Reveteriano v. Astrue, 490 F. App'x 945, 947 (10th Cir. 2012); see Sisom v. Colvin, 512 F. App’x
762, 766–67 (10th Cir. 2013) (reversing where ALJ failed to provide a legally sufficient
explanation for adopting the non-examining opinions over an examining opinion).
Here, Plaintiff challenges the ALJ’s rejection of Dr. Hughson’s opinion in favor of the
non-examining opinions where the ALJ failed to explain obvious and confounding
inconsistencies within the non-examining opinions themselves.
For example, (1) the
non-examining reports indicate both that Plaintiff’s anxiety was severe and also that she had no
severe mental impairment. Tr. 77–78, 92–93. (2) The non-examining reports conceded that
Dr. Hughson’s opinion was “based on current objective evidence and consistent with evidence in
file.” Tr. 79, 94. The non-examining reports indicated, therefore, that Dr. Hughson’s opinion
was accorded great weight. Id. However, the non-examining sources ignored Dr. Hughson’s
functional restrictions without explanation. Tr. 72–83, 85–96. (3) The non-examining reports
indicate that the record contained no RFC assessment, when in fact, Dr. Hughson had provided a
specific opinion as to Plaintiff’s mental RFC.
Tr. 94, 462.
The ALJ’s adoption of the
non-examining opinions without explaining these inconsistencies contravenes her duty to explain
the weight she gives to each medical opinion, SSR 96-6p, and to explain the rejection of any
medical opinion, SSR 96-8p, [Doc. 23] at 1–11, [Doc. 28] at 2–3.
Defendant concedes the inconsistencies within the non-examining opinions. [Doc. 27]
at 10–11 n.3. However, she argues that the non-examining doctors stated in their conclusions
that Plaintiff’s mental impairments were non-severe, Tr. 78, 92, and therefore, the ALJ
reasonably relied on those conclusions, Tr. 30. Defendant argues that the ALJ was correct in
finding that Dr. Hughson’s opinion contrasted sharply with the other evidence of record and with
testimony as to Plaintiff’s concentration, social interaction, and adaptation. [Doc. 27] at 10. As
evidence to support this finding, Defendant points out that Plaintiff testified that she never
sought ongoing specialized mental health treatment. Defendant also points to the non-examining
opinions, which of course, state that Plaintiff has no mental functional limitation. Id. The Court
is not persuaded.
It is true that Plaintiff did not seek ongoing mental health treatment and that the
non-examining doctors assessed no mental functional limitation (which contrasted with the
several limitations found by Dr. Hughson). But this does not amount to substantial evidence to
support a finding that Dr. Hughson’s opinion “contrast[ed] sharply with the other evidence of
record.” True, Dr. Hughson’s assessed limitations contrasted sharply with the non-examining
doctors’ assessment of zero mental limitations. But that is the extent of the contrast. The other
evidence of record does not sharply contrast with Dr. Hughson’s opinion. The only contrast is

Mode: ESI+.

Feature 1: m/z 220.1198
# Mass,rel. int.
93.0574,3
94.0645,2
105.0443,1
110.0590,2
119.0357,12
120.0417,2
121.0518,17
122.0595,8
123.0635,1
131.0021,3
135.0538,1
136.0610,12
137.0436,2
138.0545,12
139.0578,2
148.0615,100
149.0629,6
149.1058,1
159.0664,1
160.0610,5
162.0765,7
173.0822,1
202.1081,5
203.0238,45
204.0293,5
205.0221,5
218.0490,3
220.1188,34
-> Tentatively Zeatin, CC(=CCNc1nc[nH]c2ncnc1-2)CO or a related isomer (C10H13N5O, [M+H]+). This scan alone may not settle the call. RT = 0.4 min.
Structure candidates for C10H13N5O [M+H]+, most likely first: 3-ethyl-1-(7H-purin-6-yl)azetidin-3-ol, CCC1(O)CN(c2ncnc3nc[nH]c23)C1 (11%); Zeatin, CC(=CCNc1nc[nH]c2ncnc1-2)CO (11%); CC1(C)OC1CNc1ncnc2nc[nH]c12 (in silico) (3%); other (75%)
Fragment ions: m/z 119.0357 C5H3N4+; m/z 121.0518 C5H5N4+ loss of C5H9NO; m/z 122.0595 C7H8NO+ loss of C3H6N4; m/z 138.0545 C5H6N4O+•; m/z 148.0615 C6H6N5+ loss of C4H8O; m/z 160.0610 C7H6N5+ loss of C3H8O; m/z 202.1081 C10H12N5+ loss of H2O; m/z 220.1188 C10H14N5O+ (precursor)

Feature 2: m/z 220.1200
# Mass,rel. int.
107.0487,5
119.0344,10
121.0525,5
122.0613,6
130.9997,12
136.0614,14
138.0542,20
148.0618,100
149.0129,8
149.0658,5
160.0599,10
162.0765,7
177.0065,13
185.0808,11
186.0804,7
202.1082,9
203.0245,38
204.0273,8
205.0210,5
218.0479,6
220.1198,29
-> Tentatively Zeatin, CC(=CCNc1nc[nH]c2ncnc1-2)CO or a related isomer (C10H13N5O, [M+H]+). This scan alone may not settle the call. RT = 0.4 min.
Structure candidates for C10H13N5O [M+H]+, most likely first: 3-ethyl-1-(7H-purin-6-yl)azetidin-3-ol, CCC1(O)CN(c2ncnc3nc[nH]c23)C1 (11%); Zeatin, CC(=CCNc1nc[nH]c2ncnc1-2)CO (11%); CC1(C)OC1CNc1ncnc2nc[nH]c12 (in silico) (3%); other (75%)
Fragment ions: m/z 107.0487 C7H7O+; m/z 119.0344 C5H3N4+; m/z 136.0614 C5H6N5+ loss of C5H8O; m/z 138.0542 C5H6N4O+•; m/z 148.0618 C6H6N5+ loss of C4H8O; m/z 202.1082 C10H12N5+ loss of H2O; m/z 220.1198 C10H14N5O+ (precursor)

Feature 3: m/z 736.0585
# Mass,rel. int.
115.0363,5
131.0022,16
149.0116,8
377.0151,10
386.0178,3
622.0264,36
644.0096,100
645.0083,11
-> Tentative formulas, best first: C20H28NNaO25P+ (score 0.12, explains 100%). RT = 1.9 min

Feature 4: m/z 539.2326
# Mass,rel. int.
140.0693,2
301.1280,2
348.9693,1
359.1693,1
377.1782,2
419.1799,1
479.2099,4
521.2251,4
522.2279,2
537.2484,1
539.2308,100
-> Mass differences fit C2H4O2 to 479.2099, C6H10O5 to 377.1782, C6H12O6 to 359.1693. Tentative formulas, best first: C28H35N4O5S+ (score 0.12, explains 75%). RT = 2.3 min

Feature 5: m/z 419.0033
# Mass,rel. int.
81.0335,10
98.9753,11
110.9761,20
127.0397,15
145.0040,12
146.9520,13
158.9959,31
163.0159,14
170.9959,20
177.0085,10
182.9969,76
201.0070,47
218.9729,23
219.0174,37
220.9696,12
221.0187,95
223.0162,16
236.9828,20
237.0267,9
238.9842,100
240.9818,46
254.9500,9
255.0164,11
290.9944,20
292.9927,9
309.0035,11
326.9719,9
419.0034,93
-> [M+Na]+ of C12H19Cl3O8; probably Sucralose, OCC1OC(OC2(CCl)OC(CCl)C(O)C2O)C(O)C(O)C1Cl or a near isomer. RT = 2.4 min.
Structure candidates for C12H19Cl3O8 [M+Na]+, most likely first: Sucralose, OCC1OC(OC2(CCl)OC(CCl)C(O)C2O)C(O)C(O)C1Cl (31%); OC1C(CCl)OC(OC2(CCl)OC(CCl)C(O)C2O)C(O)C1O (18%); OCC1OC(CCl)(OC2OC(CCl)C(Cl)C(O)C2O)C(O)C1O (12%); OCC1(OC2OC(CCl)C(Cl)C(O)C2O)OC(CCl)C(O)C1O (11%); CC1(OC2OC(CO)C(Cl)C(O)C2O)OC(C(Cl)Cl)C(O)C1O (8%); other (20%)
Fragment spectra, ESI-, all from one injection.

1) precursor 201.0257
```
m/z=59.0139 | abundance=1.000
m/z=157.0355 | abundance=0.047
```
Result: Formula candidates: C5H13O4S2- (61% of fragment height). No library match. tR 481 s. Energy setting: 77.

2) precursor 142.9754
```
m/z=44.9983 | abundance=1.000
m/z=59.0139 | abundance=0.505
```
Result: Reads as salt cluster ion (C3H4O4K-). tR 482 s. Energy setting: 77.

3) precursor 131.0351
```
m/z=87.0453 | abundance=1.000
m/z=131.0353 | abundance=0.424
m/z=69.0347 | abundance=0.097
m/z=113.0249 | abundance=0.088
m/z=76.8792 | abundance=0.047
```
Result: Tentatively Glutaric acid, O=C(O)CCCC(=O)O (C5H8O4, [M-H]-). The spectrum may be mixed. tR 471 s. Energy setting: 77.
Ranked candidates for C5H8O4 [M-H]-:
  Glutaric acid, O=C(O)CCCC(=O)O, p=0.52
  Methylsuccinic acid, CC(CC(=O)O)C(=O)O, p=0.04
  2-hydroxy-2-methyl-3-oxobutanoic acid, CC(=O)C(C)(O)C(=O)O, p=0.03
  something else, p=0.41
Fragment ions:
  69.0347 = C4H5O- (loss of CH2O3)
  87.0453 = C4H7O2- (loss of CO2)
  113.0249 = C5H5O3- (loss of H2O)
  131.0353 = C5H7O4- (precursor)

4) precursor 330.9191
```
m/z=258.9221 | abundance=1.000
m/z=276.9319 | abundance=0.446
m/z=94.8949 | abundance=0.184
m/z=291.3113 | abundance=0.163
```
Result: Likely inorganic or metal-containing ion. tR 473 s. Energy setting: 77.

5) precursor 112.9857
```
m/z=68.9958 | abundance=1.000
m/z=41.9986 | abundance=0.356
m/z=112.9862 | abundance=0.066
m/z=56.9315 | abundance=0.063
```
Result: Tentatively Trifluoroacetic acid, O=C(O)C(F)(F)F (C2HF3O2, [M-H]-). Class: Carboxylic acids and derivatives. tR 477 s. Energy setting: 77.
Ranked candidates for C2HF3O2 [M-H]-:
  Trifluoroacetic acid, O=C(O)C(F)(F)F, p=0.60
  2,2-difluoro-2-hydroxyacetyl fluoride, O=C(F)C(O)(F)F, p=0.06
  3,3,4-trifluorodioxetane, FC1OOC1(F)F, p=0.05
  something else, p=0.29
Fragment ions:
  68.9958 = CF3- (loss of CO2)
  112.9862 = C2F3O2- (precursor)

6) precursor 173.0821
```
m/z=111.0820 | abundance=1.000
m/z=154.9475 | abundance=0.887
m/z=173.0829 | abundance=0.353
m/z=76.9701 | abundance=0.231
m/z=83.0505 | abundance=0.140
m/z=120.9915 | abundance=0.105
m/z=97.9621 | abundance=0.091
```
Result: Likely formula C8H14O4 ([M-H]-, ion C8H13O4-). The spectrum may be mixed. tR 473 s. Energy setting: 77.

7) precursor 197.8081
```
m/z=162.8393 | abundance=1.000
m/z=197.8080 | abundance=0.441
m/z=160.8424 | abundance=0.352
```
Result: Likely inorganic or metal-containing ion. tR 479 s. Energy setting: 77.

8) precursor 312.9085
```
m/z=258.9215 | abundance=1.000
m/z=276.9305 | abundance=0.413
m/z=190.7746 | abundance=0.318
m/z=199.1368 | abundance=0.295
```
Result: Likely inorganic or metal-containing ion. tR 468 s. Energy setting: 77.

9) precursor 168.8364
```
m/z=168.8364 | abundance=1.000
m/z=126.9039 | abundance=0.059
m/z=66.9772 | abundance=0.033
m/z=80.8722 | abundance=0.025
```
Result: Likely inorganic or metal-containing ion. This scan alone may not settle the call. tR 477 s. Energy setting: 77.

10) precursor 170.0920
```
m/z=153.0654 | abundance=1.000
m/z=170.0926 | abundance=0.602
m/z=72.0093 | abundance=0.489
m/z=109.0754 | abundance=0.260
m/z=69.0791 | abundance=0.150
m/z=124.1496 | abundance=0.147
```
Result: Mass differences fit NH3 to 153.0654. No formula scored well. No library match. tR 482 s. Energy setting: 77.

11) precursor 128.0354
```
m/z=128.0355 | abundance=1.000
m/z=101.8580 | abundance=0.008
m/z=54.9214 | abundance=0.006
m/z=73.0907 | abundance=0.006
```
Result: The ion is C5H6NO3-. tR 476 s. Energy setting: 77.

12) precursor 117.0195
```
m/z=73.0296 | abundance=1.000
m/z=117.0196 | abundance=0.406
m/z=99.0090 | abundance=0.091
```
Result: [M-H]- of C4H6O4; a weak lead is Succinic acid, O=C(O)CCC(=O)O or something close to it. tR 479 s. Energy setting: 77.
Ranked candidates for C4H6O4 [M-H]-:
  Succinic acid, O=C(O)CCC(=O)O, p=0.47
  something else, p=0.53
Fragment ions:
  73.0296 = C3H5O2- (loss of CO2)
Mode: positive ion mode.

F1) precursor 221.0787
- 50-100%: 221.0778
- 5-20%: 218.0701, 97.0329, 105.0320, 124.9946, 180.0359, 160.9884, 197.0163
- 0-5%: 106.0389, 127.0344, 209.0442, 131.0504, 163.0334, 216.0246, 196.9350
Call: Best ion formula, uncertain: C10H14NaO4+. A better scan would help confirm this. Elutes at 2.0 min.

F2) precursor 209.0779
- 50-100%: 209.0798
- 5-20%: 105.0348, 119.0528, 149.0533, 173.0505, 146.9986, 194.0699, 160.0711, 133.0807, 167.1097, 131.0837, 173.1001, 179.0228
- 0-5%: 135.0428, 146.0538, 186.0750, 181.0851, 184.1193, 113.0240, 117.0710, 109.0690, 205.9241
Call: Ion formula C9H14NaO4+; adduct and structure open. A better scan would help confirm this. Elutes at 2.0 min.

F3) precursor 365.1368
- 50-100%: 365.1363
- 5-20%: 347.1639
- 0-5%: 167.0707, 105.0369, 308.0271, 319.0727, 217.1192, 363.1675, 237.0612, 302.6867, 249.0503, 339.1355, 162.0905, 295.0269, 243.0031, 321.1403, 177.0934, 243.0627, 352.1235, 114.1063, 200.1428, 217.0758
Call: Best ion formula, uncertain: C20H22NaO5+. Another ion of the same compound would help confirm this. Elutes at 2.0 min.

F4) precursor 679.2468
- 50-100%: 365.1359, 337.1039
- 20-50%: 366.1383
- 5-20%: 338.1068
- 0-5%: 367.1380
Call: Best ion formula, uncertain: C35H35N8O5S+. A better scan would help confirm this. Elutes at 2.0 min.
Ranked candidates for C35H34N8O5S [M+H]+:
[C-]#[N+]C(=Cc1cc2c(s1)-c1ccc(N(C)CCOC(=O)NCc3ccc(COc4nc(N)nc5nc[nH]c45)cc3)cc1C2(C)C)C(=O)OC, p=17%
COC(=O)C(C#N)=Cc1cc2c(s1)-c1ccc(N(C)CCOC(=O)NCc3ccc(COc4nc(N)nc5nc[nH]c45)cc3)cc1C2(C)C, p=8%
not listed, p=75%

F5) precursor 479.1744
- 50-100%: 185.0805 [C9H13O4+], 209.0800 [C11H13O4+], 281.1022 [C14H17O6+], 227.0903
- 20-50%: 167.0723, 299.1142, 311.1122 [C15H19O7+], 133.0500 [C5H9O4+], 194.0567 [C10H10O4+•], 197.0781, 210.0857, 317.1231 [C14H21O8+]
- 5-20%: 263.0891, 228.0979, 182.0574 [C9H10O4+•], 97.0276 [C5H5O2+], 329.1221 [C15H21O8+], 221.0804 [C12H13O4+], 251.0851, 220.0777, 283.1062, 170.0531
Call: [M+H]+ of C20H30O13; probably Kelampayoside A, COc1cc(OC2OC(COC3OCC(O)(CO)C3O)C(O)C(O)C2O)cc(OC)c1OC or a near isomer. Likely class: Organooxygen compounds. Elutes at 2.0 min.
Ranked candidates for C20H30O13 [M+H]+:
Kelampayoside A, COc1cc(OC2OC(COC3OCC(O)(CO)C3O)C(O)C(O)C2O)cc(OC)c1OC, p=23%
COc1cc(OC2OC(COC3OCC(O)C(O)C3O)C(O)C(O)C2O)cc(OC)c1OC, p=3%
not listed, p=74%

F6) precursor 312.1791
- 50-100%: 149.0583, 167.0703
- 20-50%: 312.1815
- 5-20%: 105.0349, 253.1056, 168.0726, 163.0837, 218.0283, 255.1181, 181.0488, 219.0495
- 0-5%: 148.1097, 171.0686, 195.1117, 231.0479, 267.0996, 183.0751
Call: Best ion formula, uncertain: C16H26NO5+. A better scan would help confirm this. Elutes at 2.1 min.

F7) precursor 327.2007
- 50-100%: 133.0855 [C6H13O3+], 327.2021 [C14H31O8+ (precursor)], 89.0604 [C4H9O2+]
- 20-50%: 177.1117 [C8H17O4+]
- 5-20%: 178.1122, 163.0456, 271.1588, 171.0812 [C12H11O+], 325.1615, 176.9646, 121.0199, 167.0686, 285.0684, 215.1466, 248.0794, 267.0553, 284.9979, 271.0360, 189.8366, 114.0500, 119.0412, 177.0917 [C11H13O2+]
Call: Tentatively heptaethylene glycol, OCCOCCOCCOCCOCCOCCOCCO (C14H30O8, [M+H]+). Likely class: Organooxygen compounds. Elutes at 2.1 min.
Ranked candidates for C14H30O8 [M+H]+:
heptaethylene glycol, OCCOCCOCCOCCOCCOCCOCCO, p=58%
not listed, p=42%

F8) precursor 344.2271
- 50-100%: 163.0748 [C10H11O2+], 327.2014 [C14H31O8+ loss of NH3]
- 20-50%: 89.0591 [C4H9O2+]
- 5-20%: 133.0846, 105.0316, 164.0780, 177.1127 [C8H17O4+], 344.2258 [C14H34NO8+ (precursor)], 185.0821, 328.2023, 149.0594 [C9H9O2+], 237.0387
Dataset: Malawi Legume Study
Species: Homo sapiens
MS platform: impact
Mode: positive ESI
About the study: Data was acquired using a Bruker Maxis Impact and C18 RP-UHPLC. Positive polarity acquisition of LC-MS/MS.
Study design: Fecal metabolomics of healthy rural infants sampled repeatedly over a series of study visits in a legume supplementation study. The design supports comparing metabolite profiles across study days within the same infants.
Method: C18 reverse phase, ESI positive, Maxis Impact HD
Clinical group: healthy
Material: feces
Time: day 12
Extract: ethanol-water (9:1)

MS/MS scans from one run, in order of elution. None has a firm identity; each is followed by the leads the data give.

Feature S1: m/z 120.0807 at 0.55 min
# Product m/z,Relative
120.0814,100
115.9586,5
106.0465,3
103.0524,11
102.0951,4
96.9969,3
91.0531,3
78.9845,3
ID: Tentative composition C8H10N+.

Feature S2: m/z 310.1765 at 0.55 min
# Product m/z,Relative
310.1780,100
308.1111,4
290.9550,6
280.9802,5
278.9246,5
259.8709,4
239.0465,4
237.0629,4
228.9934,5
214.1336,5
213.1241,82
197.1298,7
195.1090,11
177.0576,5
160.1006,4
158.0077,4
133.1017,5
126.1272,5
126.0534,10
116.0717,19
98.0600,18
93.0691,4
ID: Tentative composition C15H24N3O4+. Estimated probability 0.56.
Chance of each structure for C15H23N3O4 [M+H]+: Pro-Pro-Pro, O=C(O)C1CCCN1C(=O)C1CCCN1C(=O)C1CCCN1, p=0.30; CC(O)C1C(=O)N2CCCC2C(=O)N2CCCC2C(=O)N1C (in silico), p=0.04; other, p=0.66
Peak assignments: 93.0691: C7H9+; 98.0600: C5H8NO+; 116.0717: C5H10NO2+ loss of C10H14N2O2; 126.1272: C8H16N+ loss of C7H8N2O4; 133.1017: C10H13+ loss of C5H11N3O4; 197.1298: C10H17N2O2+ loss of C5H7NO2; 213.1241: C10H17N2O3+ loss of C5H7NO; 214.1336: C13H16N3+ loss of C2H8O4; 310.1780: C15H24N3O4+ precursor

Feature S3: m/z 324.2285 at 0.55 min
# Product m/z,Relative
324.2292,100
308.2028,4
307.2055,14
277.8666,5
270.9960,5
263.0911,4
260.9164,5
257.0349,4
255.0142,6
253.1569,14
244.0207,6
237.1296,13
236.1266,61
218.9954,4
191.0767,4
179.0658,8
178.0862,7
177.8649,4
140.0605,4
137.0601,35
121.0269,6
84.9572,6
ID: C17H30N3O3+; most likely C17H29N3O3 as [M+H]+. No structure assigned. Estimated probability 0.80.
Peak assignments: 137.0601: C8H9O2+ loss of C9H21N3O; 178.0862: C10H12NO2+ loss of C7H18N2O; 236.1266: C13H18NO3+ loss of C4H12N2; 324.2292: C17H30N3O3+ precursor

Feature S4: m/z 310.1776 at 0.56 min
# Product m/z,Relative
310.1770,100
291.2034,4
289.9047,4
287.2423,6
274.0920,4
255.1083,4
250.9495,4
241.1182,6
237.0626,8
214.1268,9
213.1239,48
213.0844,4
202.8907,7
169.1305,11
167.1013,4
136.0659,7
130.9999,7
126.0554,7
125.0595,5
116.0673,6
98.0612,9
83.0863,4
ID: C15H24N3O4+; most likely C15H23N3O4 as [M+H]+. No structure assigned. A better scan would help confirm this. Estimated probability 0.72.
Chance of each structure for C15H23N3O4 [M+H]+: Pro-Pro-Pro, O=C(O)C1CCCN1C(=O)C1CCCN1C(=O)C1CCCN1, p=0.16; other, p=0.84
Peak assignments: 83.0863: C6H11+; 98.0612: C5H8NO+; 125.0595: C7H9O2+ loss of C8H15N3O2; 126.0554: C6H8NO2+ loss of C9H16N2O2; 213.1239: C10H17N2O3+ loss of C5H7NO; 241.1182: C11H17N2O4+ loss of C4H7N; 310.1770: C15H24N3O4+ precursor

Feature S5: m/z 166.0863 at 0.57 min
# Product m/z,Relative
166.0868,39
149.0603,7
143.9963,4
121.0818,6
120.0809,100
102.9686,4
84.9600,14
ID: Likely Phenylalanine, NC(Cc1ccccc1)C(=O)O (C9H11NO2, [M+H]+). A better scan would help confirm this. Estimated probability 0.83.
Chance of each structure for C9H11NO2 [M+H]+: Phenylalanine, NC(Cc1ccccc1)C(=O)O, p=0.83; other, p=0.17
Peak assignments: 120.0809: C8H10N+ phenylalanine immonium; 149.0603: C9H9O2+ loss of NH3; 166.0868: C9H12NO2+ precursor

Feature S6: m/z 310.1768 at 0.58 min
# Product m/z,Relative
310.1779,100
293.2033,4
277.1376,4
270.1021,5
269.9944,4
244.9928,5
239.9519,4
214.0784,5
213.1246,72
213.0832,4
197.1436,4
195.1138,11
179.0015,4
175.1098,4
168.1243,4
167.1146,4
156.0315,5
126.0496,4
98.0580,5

that Dr. Hughson assessed certain limitations and the non-examiners assessed none.
Dr. Hughson’s opinion contrasts the non-examiners’ opinions provides virtually no support to
find that Dr. Hughson’s opinion is inconsistent with the record. Although consistency with the
record is one of the statutory factors that ALJs should apply in weighing medical opinions, the
finding must be supported by substantial evidence. Here, it is not.
Next, the ALJ rejected Dr. Hughson’s opinion because she found that it sharply
contrasted with the testimony on Plaintiff’s limitations in concentration, social interaction, and
adaptation. Tr. 30. This, too, addresses one of the regulatory factors that ALJs should consider
in weighing medical opinions. However, under the circumstances of this particular case, the
ALJ’s finding cannot support a rejection of Dr. Hughson’s opinion. The only testimony on this
subject was provided by Plaintiff, her adult daughter, and her friend. The ALJ found all three
women less than credible. Tr. 32–34. The Court struggles to follow how it would make sense to
reject Dr. Hughson’s opinion on the ground that it contrasts with the testimony of witnesses who
are less than credible.
The Court agrees with Plaintiff that the ALJ’s reason for rejecting Dr. Hughson’s opinion
is not adequate. This is underscored by the fact that the ALJ offers no reason why she adopted
the non-examining opinions instead, Tr. 29–30, 33, opinions that are confoundingly internally
inconsistent. Remand is necessary.
The ALJ’s reason for rejecting Dr. Hughson’s opinion is inadequate. Moreover, the ALJ
rejected Dr. Hughson’s opinion in favor of non-examining opinions that were themselves
confusing and internally inconsistent. With no explanation whatsoever as to why the ALJ
adopted the non-examining opinions, the Court cannot follow any legitimate basis for arriving at
the RFC assessment. Remand is required.
IT IS THEREFORE ORDERED, ADJUDGED, AND DECREED that Plaintiff’s
Motion to Reverse and Remand for Rehearing, with Supporting Memorandum [Doc. 23] is
GRANTED. The Commissioner’s final decision is reversed, and this case is remanded for
further proceedings in accordance with this opinion.
IT IS SO ORDERED.
STEPHAN M. VIDMAR
United States Magistrate Judge
Presiding by Consent